NATO attack helicopters enter the fray in Libya | World| Breaking news and perspectives from around the globe | DW | 04.06.2011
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NATO attack helicopters enter the fray in Libya

NATO has announced that it used attack helicopters in Libya for the first time to strike military vehicles, equipment and forces backing embattled leader Colonel Moammar Gadhafi.

An Apache helicopter

Apaches could provide NATO with more flexibility

For the first time since NATO launched an air war against Libyan leader Moammar Gaddafi in March, attack helicopters have been used against forces loyal to Gadhafi's regime.

In a statement, NATO said that the helicopters were used on Saturday morning, June 4, to strike targets that included military vehicles, military equipment and fielded forces.

Charles Bouchard

Bouchard said chopper attacks could continue

"This successful engagement demonstrates the unique capabilities brought to bear by attack helicopters," said Lieutenant-General Charles Bouchard, the commander of the alliance's Libya force. "We will continue to use these assets whenever and wherever needed, using the same precision as we do in all of our missions."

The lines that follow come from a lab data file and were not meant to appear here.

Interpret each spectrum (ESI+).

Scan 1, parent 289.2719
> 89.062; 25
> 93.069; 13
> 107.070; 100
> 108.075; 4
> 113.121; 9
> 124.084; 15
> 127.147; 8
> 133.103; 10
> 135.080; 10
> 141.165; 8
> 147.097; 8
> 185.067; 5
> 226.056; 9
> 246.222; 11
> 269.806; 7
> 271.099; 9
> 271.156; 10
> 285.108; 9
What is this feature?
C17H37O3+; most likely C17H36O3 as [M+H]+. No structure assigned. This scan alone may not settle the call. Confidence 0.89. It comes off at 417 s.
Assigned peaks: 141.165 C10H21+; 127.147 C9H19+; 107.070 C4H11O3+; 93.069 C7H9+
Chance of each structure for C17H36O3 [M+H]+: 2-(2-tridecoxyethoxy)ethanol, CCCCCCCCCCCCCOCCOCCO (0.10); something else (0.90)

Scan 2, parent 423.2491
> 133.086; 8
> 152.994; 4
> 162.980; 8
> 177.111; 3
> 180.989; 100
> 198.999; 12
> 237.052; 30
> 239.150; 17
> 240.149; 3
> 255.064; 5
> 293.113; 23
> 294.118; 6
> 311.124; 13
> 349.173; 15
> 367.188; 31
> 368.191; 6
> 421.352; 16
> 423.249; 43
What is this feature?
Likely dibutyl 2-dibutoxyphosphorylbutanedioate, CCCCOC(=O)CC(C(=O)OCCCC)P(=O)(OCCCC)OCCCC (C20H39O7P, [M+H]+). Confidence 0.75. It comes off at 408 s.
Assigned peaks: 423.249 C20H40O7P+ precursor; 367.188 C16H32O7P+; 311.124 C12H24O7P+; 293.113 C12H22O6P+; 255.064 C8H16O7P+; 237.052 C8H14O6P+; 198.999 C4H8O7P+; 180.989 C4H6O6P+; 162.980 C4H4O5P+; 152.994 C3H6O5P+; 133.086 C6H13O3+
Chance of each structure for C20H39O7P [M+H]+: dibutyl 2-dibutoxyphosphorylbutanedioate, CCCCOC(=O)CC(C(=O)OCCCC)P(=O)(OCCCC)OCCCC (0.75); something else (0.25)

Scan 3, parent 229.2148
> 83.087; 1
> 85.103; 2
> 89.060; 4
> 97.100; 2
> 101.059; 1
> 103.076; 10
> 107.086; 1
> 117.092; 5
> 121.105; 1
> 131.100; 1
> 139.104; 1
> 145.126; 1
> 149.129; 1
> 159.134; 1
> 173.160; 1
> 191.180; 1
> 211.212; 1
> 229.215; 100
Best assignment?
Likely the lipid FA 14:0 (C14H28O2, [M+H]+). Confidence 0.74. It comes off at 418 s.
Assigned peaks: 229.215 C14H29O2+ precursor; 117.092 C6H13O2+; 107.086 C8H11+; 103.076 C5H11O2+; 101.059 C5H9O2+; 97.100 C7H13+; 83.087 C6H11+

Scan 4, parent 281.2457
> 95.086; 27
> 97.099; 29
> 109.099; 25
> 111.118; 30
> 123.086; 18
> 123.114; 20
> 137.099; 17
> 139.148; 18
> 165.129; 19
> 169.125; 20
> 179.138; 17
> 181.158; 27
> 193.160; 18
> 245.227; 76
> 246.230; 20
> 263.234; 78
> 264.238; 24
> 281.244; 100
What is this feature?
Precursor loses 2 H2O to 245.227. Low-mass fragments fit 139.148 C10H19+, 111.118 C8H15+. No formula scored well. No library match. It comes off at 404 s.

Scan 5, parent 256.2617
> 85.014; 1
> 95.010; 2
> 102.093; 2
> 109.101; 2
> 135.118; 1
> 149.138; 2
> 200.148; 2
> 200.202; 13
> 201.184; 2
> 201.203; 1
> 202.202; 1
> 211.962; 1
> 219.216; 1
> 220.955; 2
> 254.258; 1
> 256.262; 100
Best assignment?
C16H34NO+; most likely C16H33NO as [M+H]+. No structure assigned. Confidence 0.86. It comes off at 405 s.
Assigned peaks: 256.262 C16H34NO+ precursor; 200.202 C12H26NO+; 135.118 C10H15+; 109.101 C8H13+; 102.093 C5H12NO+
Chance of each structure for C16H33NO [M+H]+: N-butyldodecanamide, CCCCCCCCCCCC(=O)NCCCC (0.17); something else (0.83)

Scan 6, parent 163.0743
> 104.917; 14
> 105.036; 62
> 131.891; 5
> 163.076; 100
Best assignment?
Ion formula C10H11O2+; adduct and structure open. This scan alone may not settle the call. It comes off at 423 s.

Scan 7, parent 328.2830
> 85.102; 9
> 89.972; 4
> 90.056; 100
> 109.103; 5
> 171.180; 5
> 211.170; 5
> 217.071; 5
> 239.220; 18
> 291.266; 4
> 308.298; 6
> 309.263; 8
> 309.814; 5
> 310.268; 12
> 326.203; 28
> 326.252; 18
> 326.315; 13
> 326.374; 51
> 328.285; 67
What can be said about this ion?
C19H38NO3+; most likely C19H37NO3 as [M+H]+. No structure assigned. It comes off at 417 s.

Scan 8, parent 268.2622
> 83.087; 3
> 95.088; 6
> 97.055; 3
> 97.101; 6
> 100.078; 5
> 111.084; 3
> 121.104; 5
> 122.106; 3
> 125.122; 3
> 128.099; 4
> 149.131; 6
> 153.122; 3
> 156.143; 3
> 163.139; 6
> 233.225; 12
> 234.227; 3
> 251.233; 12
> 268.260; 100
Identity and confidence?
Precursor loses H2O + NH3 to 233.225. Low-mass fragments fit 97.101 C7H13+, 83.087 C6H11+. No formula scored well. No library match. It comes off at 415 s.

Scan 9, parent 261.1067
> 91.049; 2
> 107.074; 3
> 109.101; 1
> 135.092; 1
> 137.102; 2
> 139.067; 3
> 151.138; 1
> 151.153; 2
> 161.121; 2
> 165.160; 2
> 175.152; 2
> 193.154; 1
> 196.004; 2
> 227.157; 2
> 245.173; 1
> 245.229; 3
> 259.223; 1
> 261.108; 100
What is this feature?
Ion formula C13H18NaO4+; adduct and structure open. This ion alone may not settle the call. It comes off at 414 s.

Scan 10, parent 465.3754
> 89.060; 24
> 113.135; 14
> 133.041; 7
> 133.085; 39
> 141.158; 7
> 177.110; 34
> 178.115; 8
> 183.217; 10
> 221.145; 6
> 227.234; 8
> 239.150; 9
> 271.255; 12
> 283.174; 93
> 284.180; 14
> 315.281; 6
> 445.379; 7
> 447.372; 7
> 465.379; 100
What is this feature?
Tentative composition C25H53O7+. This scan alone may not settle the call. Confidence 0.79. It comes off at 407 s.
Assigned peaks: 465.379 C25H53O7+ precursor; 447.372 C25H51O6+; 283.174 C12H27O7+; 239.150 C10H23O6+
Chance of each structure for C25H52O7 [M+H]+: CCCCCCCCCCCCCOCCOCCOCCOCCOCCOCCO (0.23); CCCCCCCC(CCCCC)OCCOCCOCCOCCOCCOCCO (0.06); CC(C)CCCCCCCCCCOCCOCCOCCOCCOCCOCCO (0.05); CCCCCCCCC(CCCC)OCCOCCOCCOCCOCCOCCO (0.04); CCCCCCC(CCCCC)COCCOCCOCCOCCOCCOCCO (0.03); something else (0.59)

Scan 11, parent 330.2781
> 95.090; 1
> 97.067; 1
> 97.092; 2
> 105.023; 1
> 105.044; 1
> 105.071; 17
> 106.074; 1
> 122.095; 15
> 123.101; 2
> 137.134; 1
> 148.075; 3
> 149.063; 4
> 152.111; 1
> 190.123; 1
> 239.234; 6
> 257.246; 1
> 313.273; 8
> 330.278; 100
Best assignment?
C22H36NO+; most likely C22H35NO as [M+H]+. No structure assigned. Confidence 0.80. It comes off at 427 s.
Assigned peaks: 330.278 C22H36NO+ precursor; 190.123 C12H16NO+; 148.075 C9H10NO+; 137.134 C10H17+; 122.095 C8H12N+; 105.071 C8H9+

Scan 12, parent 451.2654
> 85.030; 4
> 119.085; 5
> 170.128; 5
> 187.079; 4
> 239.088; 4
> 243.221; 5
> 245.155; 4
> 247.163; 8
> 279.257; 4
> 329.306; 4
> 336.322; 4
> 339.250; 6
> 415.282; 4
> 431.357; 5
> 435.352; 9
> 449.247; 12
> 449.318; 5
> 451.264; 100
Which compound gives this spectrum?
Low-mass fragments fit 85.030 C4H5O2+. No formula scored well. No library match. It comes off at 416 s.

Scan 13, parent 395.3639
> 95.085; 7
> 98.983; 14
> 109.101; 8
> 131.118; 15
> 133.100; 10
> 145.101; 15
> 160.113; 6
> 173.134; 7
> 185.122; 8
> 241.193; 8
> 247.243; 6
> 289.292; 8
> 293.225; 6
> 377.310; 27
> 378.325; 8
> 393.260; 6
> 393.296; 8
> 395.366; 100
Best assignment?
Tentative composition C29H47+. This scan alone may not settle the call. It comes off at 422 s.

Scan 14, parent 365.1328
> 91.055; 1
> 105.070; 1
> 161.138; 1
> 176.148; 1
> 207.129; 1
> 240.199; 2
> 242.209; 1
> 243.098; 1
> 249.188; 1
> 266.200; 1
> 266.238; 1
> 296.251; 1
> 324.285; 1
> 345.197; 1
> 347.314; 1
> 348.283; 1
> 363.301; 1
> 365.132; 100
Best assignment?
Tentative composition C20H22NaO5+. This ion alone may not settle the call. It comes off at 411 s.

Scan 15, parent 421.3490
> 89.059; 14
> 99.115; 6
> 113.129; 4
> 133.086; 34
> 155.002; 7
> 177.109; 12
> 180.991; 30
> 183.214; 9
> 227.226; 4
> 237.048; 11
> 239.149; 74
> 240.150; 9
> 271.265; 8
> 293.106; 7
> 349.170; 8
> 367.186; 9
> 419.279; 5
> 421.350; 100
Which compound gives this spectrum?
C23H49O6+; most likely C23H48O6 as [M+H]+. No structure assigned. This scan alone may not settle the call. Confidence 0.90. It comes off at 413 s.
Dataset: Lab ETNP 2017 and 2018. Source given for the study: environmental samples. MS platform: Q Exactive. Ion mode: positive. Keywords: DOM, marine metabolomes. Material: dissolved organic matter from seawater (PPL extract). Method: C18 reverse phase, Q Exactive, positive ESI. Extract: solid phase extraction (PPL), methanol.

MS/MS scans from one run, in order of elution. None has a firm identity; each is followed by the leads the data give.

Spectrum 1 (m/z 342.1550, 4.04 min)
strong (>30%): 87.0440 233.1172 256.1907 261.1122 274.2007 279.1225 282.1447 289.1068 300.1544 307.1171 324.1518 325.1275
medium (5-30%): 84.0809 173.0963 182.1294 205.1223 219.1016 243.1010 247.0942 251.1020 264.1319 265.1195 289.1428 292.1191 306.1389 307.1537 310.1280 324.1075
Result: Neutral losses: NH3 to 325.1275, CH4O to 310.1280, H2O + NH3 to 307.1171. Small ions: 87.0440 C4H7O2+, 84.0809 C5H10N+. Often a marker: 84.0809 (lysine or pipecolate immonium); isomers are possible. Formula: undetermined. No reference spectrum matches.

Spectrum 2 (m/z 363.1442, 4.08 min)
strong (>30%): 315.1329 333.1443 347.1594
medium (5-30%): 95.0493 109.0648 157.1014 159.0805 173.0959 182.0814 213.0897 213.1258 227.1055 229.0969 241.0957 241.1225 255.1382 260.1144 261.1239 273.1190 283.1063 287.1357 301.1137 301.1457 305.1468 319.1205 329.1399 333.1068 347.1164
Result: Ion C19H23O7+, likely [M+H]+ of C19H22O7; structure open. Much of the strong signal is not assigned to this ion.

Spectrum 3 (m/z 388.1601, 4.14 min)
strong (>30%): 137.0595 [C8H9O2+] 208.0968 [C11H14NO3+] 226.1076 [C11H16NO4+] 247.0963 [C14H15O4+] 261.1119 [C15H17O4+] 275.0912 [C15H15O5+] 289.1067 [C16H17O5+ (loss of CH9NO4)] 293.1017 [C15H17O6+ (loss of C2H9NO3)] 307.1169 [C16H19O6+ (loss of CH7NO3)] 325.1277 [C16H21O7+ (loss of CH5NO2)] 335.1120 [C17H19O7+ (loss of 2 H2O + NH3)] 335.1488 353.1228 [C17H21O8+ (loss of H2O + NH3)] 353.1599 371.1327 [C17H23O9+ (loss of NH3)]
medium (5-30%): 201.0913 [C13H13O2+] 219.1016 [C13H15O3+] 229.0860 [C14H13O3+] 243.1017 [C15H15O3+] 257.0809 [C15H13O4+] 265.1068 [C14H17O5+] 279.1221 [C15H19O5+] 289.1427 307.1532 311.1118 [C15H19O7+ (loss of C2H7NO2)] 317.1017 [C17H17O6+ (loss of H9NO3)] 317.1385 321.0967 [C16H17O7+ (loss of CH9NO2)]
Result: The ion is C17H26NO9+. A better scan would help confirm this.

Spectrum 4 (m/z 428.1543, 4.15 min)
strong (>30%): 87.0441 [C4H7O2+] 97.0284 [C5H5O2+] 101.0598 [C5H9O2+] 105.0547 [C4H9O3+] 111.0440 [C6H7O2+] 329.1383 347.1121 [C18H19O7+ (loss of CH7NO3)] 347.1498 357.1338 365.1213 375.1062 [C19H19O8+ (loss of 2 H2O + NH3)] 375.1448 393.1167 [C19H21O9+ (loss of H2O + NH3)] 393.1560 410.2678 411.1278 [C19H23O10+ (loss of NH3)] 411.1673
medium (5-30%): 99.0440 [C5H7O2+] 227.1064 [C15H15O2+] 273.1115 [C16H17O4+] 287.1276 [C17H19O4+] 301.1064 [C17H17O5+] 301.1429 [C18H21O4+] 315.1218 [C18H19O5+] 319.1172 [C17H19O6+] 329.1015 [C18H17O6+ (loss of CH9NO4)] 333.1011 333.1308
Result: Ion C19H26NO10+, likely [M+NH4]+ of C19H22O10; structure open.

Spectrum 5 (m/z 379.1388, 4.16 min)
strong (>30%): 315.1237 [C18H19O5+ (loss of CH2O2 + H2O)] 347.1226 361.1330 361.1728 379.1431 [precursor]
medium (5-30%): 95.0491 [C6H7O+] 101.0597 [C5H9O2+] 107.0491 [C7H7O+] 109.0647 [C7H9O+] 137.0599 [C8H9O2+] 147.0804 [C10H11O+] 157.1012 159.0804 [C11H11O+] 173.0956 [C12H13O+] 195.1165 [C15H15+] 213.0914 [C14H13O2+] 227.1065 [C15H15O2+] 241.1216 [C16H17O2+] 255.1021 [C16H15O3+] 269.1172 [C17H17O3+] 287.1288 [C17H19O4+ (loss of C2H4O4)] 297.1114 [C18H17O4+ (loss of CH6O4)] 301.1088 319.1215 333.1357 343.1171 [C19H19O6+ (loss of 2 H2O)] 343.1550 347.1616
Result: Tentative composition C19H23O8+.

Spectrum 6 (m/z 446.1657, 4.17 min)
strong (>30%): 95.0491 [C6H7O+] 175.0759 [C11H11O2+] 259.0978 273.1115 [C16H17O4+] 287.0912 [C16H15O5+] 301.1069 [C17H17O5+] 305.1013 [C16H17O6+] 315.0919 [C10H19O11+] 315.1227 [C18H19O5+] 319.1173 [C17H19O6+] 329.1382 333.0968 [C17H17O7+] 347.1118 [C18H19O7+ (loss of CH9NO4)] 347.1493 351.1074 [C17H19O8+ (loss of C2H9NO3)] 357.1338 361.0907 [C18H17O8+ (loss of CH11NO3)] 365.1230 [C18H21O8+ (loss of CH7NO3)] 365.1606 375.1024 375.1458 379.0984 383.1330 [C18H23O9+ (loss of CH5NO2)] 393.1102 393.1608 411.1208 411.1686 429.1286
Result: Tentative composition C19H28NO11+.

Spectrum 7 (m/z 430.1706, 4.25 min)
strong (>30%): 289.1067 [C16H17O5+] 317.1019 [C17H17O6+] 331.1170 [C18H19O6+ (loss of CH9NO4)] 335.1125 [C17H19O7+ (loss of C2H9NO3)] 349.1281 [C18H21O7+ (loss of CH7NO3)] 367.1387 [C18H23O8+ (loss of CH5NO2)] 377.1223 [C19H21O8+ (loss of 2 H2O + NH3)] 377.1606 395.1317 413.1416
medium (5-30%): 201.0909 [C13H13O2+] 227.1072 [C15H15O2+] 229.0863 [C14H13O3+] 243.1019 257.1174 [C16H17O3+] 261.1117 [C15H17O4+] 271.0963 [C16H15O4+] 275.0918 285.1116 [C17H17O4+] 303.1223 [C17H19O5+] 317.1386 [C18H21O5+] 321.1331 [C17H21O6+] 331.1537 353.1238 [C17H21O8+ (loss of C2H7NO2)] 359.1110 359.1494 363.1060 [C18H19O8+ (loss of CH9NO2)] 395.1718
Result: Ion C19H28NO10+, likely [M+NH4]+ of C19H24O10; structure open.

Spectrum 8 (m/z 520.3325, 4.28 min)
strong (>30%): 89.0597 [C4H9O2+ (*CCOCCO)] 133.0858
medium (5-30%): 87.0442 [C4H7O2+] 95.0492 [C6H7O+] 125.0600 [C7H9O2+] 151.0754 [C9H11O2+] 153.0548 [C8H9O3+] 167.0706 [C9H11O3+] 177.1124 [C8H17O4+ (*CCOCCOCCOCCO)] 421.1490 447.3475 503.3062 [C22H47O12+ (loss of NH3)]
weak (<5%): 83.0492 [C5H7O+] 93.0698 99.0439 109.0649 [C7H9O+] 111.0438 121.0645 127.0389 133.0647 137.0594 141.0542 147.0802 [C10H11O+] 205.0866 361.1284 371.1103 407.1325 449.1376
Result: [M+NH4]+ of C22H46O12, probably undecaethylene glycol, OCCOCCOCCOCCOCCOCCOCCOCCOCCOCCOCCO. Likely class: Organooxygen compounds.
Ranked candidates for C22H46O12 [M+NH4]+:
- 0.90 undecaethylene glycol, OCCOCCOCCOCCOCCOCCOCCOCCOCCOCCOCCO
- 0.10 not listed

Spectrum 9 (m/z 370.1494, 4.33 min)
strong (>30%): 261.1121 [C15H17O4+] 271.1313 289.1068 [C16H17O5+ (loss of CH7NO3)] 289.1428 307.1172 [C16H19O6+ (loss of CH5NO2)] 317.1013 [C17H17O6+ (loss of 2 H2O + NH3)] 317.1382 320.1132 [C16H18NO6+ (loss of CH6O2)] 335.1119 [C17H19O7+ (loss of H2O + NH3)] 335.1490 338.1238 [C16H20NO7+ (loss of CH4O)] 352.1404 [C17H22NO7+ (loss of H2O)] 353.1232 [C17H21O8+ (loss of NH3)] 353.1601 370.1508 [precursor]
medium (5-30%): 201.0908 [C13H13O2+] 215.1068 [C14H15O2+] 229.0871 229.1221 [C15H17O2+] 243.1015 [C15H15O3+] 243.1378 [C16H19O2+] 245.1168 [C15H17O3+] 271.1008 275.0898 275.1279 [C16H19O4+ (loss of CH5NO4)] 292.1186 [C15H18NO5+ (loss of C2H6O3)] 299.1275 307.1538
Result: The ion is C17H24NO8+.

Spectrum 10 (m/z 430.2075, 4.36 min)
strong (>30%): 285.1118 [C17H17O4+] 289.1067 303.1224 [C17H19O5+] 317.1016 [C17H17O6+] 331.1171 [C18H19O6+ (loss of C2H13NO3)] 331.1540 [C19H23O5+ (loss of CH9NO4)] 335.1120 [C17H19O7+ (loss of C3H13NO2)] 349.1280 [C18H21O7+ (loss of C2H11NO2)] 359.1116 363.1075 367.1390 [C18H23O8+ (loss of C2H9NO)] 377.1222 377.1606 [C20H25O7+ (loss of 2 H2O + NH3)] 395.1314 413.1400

Last month, Britain and France had said they were making helicopters available as part of the ongoing mission in Libya. The statement released from NATO said using helicopters provides additional flexibility to track and engage pro-Gadhafi forces who "deliberately target civilians and attempt to hide in populated areas."

However, helicopters are also easier to attack from the ground than fighter jets, which had, until now, been used for airstrikes in Libya.

Foreign influences

Meanwhile, China confirmed its first diplomatic contact with the Libyan rebels. The meeting took place in Qatar, where Beijing's ambassador to Qatar, Zhang Zhiliang, met with Mustafa Abdel Jalil, the chairman of the rebel council.

In the United States, the House of Representatives passed a resolution calling for President Obama to clarify the country's role in Libya.

Obama did not seek Congressional approval before starting US military action in Libya.

Author: Matt Zuvela (AP, AFP, Reuters)
Editor: Toma Tasovac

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